Governor Nathan Deal’s economic development trip to China just ended and he already has more business that needs his attention.
Deal must issue a writ ordering a special election because two state lawmakers have decided to step down to pursue higher office.
Senator Barry Loudermilk, R-Cassville, and Representative Donna Sheldon, R-Dacula, are both running for seats in Congress. Their decisions are part of the ongoing political domino effect created when longtime Republican Senator Saxby Chambliss announced he would not seek another term.
Loudermilk is looking to replace U.S. Representative Phil Gingrey in Georgia’s 11th Congressional District. Sheldon is running for the 10th Congressional District seat held by Representative Paul Broun. Both Broun and Gingrey are running for Senate.
State Senator Josh McKoon, R-Columbus, said he agrees with Loudermilk and Sheldon’s decisions to step down from the state legislature.
“What Representative Sheldon and Senator Loudermilk have done is basically recognize the reality that it’s difficult to serve two masters: to be running for a seat in the United States Congress while at the same time trying to fulfill their duties in the state House and state Senate,” stressed McKoon.
Sen. McKoon said he will continue to pursue legislation he proposed earlier this year that would require state lawmakers to resign after filing for federal office.
“Existing Georgia ethics law, before we passed the bill this year, prohibited members of the General Assembly from raising money during the session, but that prohibition only extends to state level offices,” said McKoon. “So to give you an example, Representative [Ed] Lindsey, who appears to be staying in his state house seat: when we begin our session, he will not be prohibited from raising funds for his Congressional campaign even though he is prohibited from raising funds for his state house campaign.”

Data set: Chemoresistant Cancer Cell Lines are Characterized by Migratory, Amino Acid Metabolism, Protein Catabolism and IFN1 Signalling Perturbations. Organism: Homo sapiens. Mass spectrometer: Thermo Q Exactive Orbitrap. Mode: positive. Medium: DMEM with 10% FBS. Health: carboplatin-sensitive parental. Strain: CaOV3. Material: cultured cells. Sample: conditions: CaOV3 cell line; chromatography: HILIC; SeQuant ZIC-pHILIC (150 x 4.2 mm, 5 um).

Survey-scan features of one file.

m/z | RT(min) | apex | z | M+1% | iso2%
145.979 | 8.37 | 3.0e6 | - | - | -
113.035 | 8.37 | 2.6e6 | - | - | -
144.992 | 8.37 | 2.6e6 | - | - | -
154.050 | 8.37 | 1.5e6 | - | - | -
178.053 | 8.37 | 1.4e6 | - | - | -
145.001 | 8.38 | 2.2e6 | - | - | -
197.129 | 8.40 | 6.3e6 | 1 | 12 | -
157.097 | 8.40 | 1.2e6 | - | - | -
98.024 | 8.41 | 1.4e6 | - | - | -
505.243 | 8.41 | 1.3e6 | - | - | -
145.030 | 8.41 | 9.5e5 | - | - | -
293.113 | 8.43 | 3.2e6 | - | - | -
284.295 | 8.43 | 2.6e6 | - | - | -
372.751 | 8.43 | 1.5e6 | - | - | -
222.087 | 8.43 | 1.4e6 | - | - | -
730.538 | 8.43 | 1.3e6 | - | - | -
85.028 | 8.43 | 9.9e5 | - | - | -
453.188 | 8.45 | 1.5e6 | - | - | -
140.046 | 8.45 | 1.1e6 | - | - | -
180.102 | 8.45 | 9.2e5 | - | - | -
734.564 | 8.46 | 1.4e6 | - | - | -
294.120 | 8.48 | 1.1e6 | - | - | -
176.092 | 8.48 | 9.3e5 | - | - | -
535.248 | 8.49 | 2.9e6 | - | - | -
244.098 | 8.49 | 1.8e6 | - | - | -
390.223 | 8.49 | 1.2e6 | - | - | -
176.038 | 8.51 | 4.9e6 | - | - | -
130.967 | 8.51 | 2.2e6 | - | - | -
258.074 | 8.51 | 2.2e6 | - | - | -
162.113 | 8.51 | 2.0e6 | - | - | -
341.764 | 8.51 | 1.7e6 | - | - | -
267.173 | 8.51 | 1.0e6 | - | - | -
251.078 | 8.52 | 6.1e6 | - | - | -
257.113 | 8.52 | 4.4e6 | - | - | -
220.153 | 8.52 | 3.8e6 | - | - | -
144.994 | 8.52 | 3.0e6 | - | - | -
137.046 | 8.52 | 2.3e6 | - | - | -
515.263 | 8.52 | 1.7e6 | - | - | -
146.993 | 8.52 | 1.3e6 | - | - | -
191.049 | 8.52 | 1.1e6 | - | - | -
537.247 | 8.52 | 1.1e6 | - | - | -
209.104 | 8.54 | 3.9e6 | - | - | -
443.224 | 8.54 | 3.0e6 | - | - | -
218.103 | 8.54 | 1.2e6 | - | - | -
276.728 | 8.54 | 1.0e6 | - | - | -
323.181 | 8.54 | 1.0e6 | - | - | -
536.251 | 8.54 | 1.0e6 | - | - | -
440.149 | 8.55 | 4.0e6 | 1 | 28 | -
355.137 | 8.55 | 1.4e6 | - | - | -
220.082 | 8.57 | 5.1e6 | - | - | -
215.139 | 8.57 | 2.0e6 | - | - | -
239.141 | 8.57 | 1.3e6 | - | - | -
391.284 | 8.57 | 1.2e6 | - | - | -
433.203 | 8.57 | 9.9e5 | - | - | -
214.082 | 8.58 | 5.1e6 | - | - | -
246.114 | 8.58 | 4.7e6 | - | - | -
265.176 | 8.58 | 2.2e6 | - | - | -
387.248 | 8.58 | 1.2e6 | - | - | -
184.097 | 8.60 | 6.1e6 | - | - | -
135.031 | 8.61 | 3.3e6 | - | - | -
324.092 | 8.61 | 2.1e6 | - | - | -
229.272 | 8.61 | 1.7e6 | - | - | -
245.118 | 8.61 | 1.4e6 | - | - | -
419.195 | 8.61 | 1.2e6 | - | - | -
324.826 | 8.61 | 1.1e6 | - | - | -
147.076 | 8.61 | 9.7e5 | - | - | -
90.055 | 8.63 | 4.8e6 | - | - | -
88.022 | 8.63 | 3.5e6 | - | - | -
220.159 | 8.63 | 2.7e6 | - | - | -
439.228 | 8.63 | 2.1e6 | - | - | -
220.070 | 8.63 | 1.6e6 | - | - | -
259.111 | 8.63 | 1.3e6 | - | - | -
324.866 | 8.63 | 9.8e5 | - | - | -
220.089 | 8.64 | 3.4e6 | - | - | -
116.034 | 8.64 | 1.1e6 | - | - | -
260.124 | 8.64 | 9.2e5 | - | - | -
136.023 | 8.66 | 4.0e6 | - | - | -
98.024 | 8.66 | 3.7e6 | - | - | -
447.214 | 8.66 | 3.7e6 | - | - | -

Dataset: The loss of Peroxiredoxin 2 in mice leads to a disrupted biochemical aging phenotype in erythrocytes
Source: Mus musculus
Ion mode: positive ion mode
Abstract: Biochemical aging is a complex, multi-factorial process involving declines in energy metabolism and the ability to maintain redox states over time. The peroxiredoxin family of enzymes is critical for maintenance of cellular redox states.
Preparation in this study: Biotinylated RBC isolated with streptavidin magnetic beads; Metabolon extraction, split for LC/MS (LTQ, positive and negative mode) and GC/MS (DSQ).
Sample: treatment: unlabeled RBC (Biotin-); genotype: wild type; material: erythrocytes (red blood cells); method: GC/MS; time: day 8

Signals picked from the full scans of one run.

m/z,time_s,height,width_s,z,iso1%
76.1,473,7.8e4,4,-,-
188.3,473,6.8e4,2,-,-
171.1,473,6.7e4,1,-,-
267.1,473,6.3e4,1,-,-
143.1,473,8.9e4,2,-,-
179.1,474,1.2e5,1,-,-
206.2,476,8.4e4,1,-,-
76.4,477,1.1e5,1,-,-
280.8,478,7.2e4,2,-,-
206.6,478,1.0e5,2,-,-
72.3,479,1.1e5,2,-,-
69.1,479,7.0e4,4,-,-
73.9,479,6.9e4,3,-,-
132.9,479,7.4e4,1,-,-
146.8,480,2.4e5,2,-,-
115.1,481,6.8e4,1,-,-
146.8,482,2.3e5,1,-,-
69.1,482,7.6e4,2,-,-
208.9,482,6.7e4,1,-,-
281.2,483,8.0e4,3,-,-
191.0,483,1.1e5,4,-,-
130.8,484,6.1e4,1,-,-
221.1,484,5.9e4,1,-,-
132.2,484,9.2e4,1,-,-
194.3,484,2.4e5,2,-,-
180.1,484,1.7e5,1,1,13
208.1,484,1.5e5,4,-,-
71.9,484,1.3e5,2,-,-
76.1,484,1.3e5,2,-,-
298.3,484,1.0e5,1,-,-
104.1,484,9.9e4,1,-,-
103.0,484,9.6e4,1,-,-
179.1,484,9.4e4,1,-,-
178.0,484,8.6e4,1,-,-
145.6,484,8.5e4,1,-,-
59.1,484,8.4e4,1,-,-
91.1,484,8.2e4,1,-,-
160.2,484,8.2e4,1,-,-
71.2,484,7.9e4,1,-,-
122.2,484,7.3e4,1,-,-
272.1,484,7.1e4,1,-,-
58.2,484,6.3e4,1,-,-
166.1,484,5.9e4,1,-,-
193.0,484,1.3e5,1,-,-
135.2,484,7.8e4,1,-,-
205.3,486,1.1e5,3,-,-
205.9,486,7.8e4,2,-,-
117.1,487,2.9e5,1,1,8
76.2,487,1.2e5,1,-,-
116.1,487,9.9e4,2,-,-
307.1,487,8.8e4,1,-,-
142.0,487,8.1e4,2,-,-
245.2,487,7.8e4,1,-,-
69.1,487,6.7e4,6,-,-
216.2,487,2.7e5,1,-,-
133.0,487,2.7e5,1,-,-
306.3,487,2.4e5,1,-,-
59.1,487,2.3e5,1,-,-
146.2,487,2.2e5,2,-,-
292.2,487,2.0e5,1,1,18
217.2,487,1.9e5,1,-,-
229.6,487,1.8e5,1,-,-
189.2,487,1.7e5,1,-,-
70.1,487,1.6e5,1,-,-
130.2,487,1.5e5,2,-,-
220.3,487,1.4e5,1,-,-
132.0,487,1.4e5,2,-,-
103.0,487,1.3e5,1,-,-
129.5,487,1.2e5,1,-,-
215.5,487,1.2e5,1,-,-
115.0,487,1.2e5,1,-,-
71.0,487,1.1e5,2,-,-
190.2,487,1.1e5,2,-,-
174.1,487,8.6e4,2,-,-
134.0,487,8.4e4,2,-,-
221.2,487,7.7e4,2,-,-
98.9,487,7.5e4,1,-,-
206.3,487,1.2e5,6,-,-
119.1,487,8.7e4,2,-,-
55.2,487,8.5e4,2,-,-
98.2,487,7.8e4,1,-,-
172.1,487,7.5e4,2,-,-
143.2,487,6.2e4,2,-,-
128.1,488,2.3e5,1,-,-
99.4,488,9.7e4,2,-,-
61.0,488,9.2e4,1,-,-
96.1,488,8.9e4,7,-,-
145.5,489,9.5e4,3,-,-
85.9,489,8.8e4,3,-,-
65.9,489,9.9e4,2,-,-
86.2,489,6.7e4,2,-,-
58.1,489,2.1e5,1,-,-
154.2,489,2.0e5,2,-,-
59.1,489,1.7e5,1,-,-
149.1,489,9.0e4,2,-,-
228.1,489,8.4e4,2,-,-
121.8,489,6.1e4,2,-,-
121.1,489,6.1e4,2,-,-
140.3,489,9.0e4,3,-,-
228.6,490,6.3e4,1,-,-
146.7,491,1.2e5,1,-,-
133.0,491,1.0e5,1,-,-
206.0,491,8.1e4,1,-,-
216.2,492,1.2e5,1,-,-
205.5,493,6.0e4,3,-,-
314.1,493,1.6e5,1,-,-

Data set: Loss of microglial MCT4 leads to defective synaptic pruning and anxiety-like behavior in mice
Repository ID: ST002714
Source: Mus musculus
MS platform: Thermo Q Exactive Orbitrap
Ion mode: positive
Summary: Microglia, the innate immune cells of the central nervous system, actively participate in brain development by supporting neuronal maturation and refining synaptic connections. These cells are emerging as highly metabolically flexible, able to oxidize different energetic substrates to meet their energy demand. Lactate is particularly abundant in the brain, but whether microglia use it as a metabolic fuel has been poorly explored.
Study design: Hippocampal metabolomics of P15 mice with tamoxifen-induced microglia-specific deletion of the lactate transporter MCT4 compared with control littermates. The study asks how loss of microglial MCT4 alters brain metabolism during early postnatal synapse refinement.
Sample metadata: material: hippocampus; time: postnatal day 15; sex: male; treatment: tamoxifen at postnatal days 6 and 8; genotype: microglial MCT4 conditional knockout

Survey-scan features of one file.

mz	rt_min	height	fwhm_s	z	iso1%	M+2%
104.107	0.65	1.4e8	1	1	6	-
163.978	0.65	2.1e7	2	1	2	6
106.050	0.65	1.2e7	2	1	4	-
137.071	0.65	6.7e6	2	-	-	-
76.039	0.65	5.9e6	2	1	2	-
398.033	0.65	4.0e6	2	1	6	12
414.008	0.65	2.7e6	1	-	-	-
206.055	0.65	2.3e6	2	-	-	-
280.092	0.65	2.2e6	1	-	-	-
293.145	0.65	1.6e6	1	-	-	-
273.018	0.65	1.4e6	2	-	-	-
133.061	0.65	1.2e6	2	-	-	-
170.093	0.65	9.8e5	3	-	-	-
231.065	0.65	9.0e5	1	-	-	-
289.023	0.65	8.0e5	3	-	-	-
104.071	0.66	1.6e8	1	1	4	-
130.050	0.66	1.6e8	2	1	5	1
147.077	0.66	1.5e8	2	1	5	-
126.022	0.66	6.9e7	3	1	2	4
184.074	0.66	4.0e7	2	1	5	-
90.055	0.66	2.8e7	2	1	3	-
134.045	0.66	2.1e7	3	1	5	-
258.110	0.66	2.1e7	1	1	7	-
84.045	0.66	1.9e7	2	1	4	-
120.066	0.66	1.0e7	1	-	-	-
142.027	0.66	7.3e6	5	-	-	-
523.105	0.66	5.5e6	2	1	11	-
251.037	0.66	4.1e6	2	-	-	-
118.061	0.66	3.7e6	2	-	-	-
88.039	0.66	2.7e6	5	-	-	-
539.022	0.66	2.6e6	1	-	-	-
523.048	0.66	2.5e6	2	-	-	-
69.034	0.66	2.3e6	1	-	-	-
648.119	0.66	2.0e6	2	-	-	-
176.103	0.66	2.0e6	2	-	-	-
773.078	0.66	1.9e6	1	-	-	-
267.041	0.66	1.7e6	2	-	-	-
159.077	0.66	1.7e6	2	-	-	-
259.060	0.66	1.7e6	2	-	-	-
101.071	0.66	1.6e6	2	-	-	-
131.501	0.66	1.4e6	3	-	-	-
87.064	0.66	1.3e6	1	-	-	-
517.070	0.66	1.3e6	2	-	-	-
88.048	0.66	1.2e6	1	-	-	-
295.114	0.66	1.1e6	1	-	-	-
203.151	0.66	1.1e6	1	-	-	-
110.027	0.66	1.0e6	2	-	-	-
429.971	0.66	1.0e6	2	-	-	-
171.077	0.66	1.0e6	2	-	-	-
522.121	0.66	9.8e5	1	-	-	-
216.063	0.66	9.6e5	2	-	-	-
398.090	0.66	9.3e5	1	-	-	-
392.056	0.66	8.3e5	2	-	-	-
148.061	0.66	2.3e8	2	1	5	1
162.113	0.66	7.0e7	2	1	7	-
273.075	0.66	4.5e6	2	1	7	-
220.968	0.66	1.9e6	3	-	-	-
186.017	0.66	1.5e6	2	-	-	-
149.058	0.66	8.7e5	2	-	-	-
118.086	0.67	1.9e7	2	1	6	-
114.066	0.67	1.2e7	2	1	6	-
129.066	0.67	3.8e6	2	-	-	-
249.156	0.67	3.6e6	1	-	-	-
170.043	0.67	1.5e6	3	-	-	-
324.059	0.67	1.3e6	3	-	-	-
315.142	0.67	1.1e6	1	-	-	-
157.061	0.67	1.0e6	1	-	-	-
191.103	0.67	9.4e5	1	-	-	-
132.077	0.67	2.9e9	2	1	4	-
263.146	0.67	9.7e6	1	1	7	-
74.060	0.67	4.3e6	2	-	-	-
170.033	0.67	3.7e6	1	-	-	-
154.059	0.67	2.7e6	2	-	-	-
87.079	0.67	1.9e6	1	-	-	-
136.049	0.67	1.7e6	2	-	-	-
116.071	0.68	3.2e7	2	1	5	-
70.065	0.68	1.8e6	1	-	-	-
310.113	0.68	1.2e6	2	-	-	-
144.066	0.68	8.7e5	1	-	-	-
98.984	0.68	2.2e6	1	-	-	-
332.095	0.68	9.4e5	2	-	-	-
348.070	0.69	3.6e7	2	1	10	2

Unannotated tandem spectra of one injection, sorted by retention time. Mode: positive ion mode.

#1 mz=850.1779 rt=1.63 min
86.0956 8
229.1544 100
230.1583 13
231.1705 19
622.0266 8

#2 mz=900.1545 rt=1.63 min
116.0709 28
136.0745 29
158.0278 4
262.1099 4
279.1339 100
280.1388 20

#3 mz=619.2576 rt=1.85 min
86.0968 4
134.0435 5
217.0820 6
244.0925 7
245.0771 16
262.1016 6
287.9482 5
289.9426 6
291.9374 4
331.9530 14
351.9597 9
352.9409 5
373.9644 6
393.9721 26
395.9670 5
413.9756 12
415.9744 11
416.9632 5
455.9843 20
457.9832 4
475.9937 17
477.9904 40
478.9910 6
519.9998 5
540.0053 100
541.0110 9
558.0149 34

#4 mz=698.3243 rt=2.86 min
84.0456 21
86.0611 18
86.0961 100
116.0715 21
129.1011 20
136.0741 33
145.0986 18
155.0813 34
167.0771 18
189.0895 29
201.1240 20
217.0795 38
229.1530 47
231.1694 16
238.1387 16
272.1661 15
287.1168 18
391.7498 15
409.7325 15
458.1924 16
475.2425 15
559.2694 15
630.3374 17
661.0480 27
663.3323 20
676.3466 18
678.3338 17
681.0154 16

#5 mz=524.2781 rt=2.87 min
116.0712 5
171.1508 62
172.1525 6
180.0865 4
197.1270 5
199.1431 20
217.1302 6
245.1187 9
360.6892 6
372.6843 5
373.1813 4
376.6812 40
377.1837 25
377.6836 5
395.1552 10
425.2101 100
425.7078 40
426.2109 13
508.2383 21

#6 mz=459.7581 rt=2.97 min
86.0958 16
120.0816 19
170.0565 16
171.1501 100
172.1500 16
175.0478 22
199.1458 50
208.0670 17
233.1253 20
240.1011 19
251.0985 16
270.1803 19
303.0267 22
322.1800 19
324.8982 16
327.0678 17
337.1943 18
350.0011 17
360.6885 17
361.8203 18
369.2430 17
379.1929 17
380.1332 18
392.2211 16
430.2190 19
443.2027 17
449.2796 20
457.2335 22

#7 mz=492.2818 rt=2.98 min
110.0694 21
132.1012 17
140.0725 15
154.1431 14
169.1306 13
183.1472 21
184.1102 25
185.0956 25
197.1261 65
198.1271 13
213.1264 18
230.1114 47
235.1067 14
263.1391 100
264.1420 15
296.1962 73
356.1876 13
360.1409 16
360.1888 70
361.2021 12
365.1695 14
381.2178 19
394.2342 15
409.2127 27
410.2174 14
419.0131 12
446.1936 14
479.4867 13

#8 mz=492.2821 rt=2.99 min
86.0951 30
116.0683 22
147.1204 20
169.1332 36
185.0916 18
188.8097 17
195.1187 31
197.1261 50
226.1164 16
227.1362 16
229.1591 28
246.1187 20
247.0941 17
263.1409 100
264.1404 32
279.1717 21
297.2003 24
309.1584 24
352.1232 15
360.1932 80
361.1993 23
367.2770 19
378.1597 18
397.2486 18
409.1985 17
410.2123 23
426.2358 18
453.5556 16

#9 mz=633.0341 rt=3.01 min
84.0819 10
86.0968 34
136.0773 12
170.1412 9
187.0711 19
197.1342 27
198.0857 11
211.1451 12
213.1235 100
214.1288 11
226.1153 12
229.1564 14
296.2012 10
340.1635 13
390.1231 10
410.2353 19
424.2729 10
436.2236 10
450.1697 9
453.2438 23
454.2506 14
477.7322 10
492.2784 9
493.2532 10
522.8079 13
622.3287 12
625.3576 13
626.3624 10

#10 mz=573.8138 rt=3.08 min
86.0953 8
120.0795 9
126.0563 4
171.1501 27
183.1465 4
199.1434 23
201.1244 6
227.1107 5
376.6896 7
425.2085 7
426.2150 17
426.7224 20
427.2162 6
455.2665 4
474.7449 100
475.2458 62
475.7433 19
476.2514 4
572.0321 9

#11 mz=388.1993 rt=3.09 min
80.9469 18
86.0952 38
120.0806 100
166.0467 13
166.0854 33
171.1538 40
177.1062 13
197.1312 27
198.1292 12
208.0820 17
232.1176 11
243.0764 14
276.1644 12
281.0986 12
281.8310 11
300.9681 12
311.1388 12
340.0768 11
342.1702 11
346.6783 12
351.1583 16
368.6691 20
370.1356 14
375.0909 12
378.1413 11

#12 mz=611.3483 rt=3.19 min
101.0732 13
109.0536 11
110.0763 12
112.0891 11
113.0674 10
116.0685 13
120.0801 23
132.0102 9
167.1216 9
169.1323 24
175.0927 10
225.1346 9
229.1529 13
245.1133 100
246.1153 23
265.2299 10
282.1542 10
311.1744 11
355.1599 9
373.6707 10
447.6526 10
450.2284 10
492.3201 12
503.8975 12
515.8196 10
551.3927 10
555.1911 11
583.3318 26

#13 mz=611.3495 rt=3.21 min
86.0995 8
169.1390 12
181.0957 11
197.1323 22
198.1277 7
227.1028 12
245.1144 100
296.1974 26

McKoon said he has also been considering an addition to the bill that would require candidates who resign to foot part of the bill for the special election to replace them.
“I believe strongly that when someone creates that situation to the extent it’s possible we ought to have a mechanism in place to require that person to shoulder some of the burden that’s created on the taxpayer,” McKoon explained.
The costs of those special elections add up.
Jane Scoggins, Superintendent of Elections in Coweta County, estimated a special election in February of this year cost the county about $22,000. Voters had to choose who would fill the vacant District 71 seat, which includes 11 of Coweta County’s 28 precincts. That special election had to go to a runoff in March, which cost the county about the same amount of money. On average, Scoggins said, a regular special election has a price tag of about $60,000.
Cherokee County taxpayers also had to pay for a special election earlier this year. Supervisor of Elections and Registration, Janet Munda, said it cost around $21,000.
“Those things do get expensive,” explained Secretary of State Brian Kemp.
Kemp said special elections incur such high expenses because counties must not only schedule an extra election day, but also early voting days as well.
The resignations of Loudermilk and Sheldon, however, may help elections supervisors avoid extra costs.
“The special election for those two seats, one in the Senate one in the House of Representatives, could actually fall on the November election date where you’re going to have a lot of municipal races going on, which is great for us and for the counties because with other races already on the ballot, there’s really no additional cost to the taxpayers,” said Kemp.
The final election date decision lies with Governor Deal, though Kemp said his office works closely with the Governor on when best to schedule special elections.
“Logically I would think we can assume it’s going to be Tuesday, November the fifth,” Kemp reasoned.